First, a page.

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example, instead of $7.50 per house, average house, conceivably have a rate of $10 or $15. Even that would be perhaps a bargain for most people.

Senator KENNEDY. Would you increase the rate to those more vulnerable?

Mr. HARRIS. I differ with you on that, Senator. Simply this: That I would be less inclined to adhere as closely to actuarial considerations as your bill seems to suggest. I would to some extent because, as you say very well, you want to discourage people from living in vulnerable

I would put the full rate on anybody who moves into a vulnerable area. But beyond that I would be inclined to say let's not have too wide a dispersion of rates, because if you do, Senator and you know we have talked about this a number of times you are going to put an additional tax on property in New England where we are having certain problems of heavy taxes and migration. I think this is an issue that is very important.

Senator KENNEDY. Yes. I thought after reading your statement before Mr. Jones on that point-that if the rate is excessive it would affect migration possibly we might change the bill we had to make it less, to make these people bear less burden than they actually ought to.

Mr. Harris. We are more or less in agreement on it then.
Senator KENNEDY. Yes.

Senator LEHMAN. I have one observation to make. Testimony has been given here today and at other places with regard to the great aid that has been given to flood sufferers by the Federal Government through the Small Business Administration, the Red Cross, and possibly 1 or 2 others. But that assistance is always in the form of loans. What concerns me deeply is the fact that the little fellow who has lost his house, seen his house virtually destroyed, a house that has a seven or eight thousand dollar mortgage on it, can get in some cases, not in all cases, another loan of seven or eight thousand dollars. He builds a house for ten or eleven or twelve thousand dollars, but all he has left now is a mortgage that he must pay, and when he borrows from the Small Business Administration or from the Red Cross or from other agencies--well, the Red Cross would not make any business loan, but from the Small Business Administration or other agencies—then his obligation, his liability, is doubled. He might easily find himself with a $10,000 new home and a $14,000 obligation.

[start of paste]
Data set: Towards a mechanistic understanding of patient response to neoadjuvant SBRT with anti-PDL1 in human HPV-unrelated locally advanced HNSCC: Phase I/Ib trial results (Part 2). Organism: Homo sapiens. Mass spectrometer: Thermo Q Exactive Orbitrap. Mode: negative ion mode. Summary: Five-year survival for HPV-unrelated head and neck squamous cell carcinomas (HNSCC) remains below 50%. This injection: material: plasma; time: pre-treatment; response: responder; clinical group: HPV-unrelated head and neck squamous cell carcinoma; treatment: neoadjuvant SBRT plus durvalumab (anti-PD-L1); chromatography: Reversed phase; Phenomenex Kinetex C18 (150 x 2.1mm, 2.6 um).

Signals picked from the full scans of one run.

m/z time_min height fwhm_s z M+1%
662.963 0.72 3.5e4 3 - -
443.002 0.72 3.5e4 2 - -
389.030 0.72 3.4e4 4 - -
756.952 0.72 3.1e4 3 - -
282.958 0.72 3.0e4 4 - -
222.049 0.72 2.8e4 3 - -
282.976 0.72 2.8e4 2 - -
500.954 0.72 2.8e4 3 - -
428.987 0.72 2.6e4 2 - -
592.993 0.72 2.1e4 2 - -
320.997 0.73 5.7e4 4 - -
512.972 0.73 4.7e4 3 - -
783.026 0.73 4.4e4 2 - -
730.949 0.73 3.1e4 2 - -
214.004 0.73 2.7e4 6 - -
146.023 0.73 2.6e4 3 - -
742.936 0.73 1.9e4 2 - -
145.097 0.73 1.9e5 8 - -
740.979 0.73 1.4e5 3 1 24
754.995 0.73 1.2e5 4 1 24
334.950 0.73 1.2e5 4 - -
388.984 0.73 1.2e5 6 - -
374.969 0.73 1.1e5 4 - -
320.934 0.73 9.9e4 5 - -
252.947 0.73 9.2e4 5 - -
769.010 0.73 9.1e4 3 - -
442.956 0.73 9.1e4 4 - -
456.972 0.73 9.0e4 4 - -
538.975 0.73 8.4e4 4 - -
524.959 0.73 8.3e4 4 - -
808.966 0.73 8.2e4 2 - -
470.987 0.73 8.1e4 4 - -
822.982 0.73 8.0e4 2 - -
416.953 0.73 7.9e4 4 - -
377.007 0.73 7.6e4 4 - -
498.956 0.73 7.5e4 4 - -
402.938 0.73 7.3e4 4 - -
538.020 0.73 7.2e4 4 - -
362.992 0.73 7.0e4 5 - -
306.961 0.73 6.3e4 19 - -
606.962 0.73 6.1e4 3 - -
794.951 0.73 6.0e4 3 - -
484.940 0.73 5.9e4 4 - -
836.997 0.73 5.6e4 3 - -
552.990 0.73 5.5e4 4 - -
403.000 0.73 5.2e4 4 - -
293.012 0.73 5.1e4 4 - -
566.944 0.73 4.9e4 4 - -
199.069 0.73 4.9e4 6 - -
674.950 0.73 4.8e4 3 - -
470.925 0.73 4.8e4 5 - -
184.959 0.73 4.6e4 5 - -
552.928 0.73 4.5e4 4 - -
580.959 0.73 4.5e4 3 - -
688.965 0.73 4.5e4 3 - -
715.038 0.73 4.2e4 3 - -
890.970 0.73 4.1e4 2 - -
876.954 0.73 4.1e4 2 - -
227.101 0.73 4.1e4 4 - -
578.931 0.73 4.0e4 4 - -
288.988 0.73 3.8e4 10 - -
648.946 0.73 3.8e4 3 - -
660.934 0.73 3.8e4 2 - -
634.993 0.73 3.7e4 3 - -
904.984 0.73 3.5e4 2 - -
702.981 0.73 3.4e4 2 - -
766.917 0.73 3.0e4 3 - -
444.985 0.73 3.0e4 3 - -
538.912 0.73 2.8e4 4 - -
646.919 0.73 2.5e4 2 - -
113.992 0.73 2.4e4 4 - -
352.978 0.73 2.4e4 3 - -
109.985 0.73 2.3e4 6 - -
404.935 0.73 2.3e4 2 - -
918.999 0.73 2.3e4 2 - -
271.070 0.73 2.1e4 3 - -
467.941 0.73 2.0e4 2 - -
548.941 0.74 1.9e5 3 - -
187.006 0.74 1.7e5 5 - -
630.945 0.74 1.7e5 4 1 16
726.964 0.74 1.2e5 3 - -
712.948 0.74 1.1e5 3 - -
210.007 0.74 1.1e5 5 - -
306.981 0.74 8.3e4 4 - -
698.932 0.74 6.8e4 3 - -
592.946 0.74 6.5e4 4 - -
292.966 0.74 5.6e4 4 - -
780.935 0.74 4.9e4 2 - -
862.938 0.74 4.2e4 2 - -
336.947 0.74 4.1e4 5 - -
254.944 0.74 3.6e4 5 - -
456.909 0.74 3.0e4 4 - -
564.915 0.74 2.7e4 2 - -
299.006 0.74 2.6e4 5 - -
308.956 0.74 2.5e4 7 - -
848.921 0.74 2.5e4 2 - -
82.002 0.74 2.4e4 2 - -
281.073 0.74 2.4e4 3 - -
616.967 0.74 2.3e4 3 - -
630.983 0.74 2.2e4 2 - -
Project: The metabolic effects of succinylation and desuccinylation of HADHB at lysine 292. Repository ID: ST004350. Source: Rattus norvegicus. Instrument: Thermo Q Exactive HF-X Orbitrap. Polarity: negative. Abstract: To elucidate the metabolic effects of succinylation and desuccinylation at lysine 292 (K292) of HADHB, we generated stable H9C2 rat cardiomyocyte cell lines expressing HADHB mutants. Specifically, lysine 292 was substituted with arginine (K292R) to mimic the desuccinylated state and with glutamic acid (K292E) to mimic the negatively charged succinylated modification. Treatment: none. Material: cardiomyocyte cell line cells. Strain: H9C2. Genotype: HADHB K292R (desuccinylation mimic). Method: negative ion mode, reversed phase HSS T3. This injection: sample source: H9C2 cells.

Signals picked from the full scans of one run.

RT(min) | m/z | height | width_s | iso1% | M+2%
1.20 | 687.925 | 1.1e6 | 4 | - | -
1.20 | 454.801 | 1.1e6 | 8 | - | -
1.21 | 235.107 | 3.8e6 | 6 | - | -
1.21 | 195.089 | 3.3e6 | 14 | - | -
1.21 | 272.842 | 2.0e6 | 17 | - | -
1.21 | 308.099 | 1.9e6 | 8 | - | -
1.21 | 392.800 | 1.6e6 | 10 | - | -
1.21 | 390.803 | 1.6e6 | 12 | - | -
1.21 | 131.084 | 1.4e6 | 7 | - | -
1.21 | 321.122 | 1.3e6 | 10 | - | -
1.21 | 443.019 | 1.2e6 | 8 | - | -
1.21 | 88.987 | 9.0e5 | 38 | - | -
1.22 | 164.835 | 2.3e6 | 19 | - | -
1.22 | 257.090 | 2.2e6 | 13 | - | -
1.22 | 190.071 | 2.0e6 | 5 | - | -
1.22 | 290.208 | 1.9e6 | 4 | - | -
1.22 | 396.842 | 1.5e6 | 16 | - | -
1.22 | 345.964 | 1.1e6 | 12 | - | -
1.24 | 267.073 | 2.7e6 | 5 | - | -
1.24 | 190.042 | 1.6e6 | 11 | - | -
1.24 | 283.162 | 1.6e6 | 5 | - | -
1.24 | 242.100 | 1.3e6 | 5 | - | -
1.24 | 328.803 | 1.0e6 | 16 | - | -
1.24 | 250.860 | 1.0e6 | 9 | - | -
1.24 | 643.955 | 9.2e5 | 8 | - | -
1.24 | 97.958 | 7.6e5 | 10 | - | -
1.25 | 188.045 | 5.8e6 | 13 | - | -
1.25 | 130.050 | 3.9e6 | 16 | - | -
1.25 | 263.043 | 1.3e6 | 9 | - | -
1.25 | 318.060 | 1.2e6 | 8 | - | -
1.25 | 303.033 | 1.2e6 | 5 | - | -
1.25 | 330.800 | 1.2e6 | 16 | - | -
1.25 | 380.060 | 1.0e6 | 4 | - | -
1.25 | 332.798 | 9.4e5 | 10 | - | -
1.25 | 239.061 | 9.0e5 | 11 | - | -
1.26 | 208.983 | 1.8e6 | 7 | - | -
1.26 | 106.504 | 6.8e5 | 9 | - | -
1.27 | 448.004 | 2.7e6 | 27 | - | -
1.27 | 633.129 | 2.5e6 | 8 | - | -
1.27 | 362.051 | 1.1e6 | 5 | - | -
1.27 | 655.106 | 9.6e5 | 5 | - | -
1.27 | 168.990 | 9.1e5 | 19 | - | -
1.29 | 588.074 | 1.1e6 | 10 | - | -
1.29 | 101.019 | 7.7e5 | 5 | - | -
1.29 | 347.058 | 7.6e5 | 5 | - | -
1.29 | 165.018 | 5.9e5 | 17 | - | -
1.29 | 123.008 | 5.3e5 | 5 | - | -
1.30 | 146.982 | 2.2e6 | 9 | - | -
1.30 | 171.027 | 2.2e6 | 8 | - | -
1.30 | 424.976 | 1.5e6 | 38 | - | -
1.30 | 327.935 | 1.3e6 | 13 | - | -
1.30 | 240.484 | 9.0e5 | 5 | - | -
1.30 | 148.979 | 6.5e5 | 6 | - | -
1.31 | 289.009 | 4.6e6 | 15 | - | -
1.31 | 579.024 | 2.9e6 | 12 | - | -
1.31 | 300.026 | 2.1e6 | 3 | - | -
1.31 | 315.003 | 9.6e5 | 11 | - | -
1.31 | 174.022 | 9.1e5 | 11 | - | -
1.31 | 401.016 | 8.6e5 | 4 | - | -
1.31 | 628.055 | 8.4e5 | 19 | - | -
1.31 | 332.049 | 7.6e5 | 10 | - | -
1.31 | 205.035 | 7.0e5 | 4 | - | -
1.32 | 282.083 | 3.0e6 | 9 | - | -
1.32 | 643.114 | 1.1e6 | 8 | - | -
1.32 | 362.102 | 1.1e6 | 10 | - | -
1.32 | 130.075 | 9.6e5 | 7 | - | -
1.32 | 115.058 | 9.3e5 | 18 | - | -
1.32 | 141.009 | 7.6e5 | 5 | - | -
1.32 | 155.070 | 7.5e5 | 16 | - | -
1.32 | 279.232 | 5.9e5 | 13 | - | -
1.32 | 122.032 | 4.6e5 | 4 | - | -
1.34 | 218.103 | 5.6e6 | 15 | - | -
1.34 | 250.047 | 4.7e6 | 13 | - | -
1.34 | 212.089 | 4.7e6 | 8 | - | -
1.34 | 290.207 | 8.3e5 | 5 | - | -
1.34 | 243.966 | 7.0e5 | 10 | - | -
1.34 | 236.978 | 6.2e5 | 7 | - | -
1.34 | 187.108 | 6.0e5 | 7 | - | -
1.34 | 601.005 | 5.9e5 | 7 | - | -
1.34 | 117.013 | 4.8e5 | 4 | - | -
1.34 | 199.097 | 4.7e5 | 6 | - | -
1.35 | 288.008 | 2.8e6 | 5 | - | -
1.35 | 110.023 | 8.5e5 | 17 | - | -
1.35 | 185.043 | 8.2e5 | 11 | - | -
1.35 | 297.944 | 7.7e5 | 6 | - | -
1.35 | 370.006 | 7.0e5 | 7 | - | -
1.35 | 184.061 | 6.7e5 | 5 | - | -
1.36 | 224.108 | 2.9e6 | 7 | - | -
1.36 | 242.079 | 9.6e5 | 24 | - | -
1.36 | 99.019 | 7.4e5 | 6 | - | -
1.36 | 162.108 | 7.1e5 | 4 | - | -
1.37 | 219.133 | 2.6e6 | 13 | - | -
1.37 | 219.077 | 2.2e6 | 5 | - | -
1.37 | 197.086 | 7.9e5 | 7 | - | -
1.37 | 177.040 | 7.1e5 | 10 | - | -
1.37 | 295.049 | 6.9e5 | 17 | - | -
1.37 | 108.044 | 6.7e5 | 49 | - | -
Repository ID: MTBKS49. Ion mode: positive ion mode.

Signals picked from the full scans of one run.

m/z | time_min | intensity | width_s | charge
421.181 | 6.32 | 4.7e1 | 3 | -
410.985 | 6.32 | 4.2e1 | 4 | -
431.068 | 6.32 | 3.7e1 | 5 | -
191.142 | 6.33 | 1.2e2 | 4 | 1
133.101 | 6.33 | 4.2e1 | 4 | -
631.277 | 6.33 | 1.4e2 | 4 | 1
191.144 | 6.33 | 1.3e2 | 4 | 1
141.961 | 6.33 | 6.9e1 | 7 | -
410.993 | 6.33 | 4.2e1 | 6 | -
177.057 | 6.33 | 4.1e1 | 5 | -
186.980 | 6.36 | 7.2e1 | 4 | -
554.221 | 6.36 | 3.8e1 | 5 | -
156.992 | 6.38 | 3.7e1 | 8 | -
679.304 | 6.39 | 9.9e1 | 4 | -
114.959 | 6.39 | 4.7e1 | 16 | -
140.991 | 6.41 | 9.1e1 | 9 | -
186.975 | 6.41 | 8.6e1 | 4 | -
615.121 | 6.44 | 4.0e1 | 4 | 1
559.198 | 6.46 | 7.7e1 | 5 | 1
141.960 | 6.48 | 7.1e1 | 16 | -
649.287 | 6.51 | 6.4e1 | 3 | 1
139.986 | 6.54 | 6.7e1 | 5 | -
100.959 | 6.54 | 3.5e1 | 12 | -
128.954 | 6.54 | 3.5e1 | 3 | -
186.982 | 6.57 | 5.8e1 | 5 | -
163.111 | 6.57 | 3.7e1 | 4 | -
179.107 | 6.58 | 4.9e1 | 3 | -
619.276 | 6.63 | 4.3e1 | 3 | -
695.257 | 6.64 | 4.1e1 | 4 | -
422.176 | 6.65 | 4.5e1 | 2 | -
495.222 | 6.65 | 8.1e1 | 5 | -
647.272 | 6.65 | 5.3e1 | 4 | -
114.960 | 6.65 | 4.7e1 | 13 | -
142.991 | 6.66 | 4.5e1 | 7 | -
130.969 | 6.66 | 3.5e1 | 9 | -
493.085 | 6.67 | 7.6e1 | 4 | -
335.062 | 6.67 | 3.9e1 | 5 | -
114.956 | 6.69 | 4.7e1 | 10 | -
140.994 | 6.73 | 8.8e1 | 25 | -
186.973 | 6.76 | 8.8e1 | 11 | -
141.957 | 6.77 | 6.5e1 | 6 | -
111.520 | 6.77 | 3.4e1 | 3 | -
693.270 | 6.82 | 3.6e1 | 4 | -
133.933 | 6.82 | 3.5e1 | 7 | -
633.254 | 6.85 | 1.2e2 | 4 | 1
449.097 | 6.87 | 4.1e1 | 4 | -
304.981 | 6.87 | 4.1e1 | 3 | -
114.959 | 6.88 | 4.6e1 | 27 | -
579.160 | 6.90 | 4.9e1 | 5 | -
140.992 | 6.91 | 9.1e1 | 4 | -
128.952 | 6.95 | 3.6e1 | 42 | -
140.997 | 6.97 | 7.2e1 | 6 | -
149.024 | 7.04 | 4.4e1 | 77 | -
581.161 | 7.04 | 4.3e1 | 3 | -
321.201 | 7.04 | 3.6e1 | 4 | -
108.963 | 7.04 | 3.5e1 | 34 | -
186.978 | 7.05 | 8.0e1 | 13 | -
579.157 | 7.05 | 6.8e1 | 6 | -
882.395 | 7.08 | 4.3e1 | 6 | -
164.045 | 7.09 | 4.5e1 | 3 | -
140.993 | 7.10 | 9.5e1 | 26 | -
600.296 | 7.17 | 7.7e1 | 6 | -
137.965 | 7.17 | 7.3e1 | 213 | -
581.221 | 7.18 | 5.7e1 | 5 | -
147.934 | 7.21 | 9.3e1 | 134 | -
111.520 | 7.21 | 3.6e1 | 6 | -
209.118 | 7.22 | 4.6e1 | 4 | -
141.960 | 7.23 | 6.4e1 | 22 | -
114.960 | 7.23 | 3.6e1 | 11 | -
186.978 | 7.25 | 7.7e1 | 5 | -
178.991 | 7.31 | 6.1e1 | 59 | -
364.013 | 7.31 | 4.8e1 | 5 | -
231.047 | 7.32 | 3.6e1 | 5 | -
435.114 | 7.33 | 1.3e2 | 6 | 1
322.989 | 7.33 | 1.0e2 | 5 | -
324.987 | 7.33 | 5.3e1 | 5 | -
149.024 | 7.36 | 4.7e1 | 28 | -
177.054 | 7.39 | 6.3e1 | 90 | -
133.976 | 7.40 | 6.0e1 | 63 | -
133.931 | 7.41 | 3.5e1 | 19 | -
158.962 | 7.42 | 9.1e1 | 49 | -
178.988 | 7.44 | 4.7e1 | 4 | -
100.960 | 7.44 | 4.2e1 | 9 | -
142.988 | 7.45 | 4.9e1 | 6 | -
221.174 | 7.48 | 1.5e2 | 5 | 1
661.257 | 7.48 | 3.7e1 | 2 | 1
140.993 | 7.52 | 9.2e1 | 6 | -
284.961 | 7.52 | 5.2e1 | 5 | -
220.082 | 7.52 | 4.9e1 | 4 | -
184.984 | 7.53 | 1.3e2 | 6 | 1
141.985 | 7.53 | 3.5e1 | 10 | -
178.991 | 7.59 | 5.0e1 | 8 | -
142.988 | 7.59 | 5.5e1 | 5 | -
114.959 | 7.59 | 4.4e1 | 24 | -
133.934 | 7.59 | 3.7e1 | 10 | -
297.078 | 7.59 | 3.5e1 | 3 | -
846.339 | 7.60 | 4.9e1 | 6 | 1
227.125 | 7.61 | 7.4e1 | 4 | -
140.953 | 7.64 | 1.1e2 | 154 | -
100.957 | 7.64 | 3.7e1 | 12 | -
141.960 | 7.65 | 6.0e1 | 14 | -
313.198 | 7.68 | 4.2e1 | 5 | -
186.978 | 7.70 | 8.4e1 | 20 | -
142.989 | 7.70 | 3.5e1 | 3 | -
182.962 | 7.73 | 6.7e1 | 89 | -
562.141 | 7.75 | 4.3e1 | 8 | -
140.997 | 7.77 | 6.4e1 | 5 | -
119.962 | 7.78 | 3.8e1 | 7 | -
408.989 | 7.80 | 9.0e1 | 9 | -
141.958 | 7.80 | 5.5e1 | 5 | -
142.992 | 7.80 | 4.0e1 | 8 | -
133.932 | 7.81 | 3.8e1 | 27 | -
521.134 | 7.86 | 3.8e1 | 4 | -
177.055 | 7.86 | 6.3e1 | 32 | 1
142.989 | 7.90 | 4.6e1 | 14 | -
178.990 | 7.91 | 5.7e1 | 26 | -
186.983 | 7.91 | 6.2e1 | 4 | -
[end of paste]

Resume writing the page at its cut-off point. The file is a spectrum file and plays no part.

It seems to me we are not helping that fellow very much. We are not really solving his problem at all. If he loses his home from a tornado or an earthquake, fire, any of those things, he would get compensation which would permit him to rebuild without double liability.

Mr. HARRIS. Senator, I would say this: I agree with you a 100 percent, and I think this is what we would try to deal with through insurance. This would be the great advantage of insurance.

I would go further and say that one of our great problems in all these programs is that when we have a real disaster we don't have the facilities to rebuild very quickly, you see. This is one of our troubles. This especially would be true if you had an atomic attack. Therefore, it might be necessary in a bill of this kind to allow installment payments in terms of what the economy can stand in additional building in any region. If you had a whole city wiped out there is no use paying out the amount of money that was lost because they can't do any.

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thing about it anyway, and you wouldn't want to put too much pressure on the construction industry. So you would have to make some administrative provision or provision in the law to cover the rate at which you can replace properties in face of a great disaster.

Senator LEHMAN. Professor, just for the sake of the record, may I ask you on what the figures that you give at the bottom of page 9, property values, are based? Where do they come from?

Mr. HARRIS. These come from the most famous study that has ever been made on property values or wealth values in the United States, and this was a study made by a man named Goldsmith, which was subsidized by all the insurance companies and a great many investment banks in the United States. It is a book called Savings in the United States, and it is the best and the only study of this kind we have ever had, and it is by far the best study ever done anywhere. It just came out about a year ago, and these are the most reliable figures we have on wealth by categories. It gives you the increase of each increment of wealth since 1900.

This is a really important study, and these are as accurate figures as could be obtained.

Senator LEUMAN. Where can that report be obtained ?